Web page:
January starts with a bang and lots of resolutions for the year ahead. But already, some of those good intentions may be disappearing into memory. What if I had decided to start investing in the stock market for the first time? I would take advantage of the current market to make that resolution a reality.
Specifically, here are a couple of steps I would take as a first-time investor that, hopefully, could improve my chances of financial success.
1. Learn all about valuation
Think about an item you own. Now decide exactly what it is worth. Not just for you, but objectively.
That exercise sounds easy, but it can be deceptively difficult. Selling the item online might attract bargain hunters who want to pay less for it than it is worth. Getting a dealer to buy it involves them taking a cut.
So the item’s market value might not be what the dealer would pay you for it, as they also need to make a profit. But without access to the dealer’s network, on your own you might struggle to find buyers. Or perhaps lots of other people are selling the same item right now, meaning supply outstrips demand.
The stock market works in the same way. Investors can price the same share very differently over the course of just a few months.
But I think shares are easier than many items to value objectively. After all, they are a stake in a company that will hopefully generate a certain amount of future profits.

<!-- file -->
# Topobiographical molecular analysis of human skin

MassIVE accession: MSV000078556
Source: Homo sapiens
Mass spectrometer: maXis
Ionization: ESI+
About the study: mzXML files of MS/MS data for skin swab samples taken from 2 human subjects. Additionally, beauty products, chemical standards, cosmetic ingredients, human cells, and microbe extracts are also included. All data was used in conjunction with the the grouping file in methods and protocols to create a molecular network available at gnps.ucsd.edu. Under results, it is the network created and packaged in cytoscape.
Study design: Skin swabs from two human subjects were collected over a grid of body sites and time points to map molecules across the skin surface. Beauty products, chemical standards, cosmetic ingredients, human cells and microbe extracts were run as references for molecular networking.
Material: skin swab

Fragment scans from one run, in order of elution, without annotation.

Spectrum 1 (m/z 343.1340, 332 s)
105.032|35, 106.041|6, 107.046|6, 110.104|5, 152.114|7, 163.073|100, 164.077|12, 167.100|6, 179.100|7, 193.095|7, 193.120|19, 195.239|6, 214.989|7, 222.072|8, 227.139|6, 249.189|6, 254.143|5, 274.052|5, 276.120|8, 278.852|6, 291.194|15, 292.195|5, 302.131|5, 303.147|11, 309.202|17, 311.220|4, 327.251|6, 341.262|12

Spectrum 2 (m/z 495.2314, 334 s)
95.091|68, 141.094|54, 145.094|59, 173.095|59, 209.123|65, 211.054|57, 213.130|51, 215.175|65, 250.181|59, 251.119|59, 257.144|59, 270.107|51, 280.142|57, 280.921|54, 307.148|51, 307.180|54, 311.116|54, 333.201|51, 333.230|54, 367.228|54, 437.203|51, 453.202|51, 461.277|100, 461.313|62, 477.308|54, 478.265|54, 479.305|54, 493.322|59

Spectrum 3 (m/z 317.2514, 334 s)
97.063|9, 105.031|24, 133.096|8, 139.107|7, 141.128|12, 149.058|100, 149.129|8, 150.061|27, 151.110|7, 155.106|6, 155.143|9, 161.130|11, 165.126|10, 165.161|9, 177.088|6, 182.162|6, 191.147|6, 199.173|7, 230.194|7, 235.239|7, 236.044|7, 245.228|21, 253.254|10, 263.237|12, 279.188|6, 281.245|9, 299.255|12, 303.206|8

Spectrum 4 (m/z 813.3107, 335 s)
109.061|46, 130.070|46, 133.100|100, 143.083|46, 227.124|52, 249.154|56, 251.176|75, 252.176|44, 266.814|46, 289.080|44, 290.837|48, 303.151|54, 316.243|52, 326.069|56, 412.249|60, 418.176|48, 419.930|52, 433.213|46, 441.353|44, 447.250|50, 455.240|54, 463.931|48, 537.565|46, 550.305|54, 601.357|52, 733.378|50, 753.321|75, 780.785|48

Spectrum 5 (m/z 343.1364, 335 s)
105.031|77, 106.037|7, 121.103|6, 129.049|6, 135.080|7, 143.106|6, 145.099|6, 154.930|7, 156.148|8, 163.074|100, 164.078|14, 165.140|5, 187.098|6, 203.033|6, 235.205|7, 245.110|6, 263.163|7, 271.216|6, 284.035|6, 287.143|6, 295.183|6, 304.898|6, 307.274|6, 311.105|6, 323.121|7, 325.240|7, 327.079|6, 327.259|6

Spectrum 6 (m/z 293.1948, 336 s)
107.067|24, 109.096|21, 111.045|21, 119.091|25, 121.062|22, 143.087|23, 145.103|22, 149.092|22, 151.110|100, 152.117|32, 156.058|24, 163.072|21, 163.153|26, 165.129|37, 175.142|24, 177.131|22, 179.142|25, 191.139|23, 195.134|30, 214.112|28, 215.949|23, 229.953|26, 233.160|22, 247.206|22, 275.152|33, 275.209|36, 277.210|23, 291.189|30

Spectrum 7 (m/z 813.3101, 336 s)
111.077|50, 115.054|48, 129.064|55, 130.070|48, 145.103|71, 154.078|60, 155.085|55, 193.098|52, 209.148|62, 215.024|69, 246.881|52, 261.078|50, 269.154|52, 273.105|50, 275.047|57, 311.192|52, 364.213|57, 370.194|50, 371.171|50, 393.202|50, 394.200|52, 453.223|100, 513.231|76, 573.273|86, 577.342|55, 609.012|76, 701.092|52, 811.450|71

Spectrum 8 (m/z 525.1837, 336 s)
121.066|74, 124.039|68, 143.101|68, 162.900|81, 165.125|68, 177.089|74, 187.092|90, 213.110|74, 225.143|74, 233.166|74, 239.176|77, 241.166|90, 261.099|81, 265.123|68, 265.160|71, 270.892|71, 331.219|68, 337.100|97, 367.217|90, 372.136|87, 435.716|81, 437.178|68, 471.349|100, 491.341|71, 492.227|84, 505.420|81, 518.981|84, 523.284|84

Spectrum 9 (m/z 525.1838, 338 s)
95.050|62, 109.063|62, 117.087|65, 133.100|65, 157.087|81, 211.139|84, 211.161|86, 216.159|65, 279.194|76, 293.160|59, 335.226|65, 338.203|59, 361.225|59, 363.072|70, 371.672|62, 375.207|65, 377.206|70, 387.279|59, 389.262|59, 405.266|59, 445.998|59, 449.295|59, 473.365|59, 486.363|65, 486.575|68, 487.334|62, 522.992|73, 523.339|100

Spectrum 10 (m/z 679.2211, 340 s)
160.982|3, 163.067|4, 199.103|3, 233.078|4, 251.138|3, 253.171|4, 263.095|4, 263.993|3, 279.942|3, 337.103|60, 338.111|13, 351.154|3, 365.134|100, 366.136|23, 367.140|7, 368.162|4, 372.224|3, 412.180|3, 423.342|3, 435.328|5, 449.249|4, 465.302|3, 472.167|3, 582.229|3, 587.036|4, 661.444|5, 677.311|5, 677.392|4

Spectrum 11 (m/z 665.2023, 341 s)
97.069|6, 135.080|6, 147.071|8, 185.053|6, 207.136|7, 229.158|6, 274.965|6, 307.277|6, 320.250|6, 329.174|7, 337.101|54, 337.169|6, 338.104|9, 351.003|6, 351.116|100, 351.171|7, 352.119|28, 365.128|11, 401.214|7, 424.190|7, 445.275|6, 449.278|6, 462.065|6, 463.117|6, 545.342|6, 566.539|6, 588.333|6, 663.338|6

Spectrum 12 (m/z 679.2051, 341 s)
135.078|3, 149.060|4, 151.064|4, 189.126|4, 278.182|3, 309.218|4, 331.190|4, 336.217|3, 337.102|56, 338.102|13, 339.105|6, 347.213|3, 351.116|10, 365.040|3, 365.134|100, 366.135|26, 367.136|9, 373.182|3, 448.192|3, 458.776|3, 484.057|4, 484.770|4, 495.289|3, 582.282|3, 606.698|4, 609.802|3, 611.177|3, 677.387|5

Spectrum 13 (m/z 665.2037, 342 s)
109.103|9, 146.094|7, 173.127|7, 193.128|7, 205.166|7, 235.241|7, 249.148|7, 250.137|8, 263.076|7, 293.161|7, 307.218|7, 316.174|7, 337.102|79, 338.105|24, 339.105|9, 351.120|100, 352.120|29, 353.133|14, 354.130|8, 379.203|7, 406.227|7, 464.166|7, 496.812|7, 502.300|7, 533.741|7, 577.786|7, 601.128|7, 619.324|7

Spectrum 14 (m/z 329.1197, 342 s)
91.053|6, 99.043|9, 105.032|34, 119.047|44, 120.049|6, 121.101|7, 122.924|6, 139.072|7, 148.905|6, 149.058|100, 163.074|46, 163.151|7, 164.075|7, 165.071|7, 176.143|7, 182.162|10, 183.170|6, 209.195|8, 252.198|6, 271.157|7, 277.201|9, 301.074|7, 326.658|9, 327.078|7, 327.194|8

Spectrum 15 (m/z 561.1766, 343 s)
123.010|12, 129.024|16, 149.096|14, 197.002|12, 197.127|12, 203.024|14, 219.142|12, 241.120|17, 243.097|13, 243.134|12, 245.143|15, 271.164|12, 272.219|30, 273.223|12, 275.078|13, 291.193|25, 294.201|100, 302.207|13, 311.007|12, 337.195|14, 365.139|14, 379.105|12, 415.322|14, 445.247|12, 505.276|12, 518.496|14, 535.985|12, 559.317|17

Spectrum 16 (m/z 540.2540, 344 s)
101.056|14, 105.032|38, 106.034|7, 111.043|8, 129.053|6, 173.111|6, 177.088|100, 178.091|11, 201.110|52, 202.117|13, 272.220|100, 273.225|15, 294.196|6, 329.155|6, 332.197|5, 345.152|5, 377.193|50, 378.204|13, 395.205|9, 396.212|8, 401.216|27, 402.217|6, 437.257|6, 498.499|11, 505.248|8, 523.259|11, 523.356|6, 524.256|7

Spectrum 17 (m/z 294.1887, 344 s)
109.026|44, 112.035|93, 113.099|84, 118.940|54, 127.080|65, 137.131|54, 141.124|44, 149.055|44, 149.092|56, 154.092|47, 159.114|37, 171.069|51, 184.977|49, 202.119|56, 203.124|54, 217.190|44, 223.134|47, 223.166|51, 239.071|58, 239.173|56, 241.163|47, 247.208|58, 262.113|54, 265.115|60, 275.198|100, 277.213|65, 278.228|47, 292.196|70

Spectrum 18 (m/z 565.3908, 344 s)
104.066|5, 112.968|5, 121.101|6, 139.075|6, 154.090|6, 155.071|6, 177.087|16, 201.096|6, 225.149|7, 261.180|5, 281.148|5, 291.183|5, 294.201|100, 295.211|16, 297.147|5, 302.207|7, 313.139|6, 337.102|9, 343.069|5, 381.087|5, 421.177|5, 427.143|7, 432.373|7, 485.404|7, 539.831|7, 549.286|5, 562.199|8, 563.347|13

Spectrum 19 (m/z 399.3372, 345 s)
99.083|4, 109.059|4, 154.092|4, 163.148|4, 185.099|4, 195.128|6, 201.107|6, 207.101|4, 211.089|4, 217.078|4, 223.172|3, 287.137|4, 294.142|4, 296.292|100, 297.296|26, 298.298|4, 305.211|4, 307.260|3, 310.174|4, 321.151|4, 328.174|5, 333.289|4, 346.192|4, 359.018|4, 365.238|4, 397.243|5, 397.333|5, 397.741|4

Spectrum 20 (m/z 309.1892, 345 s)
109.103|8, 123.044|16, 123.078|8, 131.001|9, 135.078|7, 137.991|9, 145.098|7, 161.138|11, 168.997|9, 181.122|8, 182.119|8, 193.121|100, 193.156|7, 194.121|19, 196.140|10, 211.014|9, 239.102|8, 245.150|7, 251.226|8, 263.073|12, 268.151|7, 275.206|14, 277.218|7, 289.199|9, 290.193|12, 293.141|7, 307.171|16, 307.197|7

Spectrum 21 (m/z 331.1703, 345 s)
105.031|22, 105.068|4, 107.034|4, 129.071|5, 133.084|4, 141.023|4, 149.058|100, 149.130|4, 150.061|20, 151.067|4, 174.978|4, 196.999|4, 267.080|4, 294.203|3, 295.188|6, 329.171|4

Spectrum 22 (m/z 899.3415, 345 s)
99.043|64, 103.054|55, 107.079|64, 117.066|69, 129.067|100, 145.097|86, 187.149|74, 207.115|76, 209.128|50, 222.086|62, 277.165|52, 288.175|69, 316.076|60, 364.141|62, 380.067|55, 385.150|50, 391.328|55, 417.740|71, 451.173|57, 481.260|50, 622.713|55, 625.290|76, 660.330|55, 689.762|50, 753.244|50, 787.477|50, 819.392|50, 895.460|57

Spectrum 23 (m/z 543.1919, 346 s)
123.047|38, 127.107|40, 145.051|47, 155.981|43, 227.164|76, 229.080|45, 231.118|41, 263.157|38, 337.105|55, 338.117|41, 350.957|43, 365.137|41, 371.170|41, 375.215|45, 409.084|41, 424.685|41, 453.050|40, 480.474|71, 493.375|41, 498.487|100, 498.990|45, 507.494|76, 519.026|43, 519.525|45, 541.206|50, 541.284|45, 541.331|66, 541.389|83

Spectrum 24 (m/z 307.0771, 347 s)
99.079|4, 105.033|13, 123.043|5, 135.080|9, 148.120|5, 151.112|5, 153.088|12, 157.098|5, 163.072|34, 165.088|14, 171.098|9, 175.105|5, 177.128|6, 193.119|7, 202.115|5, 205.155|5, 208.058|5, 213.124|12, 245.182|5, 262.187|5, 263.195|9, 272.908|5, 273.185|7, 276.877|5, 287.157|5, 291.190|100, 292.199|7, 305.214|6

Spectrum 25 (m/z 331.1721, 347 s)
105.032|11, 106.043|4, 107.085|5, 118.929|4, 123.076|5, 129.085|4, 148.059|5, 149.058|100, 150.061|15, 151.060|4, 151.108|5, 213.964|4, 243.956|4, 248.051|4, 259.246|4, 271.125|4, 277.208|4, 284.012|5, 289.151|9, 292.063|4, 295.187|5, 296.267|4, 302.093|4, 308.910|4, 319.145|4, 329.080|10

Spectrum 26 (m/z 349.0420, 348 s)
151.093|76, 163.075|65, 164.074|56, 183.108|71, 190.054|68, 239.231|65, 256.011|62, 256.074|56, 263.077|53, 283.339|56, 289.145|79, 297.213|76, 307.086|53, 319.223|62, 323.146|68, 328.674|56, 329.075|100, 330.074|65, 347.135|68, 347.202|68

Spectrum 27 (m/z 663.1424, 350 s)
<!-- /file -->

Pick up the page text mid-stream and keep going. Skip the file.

One of the most important lessons for a first-time investor is learning how to value shares. If the valuation is higher than the share price, buying could turn out to be profitable. But if the price is higher than the valuation, buying could lead me to lose money. Price tells me what I pay for a share, but valuation helps me understand what it is really worth.
That is vital information needed to succeed as an investor. Exploiting a gap between short-term price and long-term value can be lucrative.
2. Focus on risk over reward
Buying shares is something people do with the hope of increasing their wealth. But they often over emphasise the potential upside without fully processing the risks.
Consider BP Prudhoe Bay Royalty Trust as an example. It offers a 29% dividend yield. If the payout continues at that level, in four years I would have recouped what I spent on the shares in cash – and still own them.
But there is a catch. The trust’s dividends are calculated using a sliding formula that means they will fall over time if the oil price does not keep rising. If the oil price pulls back to a certain level and stays there long enough, the dividends will stop forever under the deed that established the trust.
I think assessing risk matters more than considering reward as an investor. One big risk can wipe out massive rewards in my portfolio. Rather than buying shares for their potentially outsized returns, as a first-time investor I would try not to be greedy.
Instead I would build my portfolio around key principles of trying to manage my risks, such as diversification.
The post As a first-time investor, I’d take these 2 actions appeared first on The Motley Fool UK.
C Ruane has no position in any of the shares mentioned. The Motley Fool UK has no position in any of the shares mentioned. Views expressed on the companies mentioned in this article are those of the writer and therefore may differ from the official recommendations we make in our subscription services such as Share Advisor, Hidden Winners and Pro. Here at The Motley Fool we believe that considering a diverse range of insights makes us better investors.
Motley Fool UK 2023